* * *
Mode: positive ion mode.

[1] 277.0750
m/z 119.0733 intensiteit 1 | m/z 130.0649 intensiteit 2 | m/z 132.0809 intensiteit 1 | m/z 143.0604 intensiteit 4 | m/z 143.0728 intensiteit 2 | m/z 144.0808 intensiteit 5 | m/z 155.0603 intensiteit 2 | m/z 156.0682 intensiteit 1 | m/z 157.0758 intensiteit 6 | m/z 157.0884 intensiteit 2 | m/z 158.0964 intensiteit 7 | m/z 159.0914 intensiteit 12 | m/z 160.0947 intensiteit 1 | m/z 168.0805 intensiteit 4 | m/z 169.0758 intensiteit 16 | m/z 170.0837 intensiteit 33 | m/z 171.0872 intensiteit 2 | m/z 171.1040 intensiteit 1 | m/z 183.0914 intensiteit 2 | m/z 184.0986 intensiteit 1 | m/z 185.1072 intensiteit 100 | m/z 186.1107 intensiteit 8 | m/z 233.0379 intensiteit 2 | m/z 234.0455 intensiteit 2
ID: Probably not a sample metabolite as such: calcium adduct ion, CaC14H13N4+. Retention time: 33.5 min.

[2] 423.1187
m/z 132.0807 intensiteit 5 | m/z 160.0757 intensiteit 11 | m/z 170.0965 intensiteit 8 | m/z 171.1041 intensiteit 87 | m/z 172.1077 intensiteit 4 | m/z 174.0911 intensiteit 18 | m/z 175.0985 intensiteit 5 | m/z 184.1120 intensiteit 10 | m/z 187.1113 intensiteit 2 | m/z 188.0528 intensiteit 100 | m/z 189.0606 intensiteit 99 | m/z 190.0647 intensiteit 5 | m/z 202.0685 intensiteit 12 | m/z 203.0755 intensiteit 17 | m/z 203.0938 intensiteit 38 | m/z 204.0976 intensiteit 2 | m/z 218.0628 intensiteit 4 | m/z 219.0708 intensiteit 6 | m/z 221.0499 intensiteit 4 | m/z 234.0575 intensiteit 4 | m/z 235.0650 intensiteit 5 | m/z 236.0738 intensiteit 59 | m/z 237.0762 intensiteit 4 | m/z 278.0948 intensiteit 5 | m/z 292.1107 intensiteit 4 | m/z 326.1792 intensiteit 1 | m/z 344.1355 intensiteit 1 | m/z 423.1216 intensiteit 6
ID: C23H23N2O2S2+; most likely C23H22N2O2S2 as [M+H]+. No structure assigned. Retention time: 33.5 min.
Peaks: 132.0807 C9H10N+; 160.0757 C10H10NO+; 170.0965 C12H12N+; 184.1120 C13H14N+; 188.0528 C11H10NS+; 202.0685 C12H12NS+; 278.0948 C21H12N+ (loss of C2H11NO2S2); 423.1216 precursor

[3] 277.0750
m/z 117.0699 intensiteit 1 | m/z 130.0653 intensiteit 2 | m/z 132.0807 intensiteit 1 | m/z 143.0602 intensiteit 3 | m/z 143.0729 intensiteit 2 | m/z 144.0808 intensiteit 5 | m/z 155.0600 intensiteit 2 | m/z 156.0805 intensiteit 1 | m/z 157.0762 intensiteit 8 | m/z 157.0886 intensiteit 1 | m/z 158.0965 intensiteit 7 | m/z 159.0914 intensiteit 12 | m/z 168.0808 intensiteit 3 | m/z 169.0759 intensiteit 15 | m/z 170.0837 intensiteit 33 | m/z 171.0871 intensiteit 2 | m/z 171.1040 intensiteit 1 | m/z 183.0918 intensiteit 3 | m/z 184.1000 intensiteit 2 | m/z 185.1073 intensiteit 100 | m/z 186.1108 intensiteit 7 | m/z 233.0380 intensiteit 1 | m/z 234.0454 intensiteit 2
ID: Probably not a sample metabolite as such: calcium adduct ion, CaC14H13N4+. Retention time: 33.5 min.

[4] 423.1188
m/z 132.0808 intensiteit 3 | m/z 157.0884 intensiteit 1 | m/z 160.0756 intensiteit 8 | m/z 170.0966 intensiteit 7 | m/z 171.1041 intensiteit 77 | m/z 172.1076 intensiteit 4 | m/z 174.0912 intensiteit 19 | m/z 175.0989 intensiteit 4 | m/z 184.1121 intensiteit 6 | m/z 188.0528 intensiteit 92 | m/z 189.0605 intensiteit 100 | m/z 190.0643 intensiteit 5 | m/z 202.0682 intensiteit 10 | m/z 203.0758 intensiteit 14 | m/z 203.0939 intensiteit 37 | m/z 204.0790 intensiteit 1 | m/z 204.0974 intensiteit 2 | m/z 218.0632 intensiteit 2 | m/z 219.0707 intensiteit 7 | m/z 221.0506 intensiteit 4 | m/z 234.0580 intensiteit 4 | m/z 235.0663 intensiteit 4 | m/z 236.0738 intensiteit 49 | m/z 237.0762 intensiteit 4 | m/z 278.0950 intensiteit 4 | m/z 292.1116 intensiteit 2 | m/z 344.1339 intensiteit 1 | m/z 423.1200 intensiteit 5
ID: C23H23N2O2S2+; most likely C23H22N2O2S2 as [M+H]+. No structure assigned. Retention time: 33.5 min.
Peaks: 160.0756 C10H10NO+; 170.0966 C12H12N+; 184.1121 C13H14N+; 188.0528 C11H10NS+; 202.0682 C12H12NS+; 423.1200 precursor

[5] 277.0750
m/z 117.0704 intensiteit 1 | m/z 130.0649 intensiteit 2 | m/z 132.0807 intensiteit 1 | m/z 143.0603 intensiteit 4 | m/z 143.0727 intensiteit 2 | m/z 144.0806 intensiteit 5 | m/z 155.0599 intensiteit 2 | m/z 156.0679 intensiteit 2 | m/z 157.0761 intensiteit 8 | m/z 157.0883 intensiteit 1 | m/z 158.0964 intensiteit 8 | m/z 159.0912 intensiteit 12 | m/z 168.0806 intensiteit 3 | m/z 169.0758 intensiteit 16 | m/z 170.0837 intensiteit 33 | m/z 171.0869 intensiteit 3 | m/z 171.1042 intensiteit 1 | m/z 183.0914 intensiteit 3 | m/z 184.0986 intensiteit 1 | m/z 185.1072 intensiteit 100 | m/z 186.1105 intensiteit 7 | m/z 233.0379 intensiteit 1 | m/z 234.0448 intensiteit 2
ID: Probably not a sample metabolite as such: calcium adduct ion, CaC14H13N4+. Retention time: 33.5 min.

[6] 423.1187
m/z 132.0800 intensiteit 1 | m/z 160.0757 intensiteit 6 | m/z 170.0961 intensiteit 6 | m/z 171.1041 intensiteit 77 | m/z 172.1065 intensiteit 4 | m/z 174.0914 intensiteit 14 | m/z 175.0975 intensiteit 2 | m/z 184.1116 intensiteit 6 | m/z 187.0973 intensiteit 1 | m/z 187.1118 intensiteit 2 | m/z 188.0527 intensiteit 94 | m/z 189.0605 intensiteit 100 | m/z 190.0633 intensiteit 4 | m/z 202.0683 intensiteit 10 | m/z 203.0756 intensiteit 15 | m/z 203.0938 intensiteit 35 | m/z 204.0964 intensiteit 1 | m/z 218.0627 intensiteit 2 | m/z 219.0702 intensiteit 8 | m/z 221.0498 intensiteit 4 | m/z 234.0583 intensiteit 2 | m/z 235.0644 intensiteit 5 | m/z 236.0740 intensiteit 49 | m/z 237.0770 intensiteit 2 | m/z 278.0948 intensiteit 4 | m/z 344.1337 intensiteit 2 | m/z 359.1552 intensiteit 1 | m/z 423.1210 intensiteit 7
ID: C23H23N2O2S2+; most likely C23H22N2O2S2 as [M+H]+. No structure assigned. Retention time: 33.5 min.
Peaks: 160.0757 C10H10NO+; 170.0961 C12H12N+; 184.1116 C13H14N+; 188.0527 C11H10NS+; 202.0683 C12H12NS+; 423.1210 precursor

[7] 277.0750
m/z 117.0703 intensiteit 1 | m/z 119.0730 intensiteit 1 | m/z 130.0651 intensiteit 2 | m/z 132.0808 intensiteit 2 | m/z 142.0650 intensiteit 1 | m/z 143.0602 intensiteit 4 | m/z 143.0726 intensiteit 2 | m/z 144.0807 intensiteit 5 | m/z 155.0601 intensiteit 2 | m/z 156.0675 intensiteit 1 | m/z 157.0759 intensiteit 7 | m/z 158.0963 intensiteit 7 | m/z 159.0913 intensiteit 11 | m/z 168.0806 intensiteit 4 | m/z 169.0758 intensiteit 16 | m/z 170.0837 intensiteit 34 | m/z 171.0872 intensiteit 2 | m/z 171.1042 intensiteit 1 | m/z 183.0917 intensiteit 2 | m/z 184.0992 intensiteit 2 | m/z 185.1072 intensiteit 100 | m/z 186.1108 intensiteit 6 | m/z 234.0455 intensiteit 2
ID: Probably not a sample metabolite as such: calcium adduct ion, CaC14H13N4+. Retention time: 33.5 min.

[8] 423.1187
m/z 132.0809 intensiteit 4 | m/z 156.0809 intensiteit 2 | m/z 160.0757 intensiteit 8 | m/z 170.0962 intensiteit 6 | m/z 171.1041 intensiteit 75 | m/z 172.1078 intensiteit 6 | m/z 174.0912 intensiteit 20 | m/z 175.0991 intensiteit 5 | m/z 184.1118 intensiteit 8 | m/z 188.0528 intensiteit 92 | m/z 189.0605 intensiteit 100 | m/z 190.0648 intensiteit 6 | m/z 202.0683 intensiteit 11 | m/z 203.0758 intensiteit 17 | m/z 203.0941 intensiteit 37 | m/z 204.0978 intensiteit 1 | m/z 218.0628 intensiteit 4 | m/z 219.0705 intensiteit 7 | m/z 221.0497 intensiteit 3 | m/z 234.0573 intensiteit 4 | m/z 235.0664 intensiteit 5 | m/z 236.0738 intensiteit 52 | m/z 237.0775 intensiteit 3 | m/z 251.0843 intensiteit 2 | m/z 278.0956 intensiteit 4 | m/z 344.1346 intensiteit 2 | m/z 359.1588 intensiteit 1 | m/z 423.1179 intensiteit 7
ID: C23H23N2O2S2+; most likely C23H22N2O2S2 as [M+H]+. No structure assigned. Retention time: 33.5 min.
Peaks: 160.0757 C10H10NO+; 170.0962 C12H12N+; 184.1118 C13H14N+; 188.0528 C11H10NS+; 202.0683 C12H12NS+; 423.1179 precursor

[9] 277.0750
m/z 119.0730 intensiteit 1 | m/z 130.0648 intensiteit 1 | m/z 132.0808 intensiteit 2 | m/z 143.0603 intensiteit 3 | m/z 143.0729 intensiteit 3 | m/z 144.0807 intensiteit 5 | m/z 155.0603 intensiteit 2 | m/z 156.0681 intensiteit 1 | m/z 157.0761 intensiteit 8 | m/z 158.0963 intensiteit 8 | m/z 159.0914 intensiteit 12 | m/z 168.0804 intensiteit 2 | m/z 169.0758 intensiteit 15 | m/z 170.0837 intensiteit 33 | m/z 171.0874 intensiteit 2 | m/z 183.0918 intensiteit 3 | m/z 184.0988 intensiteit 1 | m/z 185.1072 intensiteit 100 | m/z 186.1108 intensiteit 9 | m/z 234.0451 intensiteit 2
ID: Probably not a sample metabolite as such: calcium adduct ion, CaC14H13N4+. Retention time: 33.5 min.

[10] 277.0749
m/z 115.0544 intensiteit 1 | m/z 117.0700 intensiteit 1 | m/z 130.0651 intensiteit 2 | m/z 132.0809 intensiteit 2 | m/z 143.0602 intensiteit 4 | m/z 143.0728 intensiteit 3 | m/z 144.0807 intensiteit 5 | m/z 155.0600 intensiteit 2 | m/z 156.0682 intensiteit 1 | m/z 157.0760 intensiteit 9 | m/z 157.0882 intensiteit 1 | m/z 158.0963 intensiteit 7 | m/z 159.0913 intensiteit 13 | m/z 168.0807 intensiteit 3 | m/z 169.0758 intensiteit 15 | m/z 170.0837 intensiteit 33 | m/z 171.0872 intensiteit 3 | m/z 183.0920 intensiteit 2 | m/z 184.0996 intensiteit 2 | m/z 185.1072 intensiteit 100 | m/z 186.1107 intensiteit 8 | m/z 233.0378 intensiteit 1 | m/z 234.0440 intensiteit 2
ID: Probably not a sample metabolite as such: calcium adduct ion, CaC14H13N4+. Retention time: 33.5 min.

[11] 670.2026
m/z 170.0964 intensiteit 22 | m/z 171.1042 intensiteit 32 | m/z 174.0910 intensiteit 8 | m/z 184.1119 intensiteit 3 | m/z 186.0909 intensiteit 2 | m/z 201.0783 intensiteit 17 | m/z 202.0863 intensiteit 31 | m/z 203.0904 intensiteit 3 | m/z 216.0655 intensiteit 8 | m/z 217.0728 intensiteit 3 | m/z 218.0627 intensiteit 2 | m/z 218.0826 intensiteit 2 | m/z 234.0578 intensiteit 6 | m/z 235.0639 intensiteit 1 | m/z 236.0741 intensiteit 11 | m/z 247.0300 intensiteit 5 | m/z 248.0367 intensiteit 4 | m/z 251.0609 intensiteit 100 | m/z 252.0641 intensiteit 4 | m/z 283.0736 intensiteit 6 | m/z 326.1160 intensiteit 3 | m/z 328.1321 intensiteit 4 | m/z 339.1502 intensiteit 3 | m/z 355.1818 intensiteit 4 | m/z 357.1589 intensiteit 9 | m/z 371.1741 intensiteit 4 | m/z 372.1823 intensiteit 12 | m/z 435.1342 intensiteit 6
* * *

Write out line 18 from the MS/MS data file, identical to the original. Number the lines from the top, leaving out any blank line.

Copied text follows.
ID: Probably not a sample metabolite as such: calcium adduct ion, CaC14H13N4+. Retention time: 33.5 min.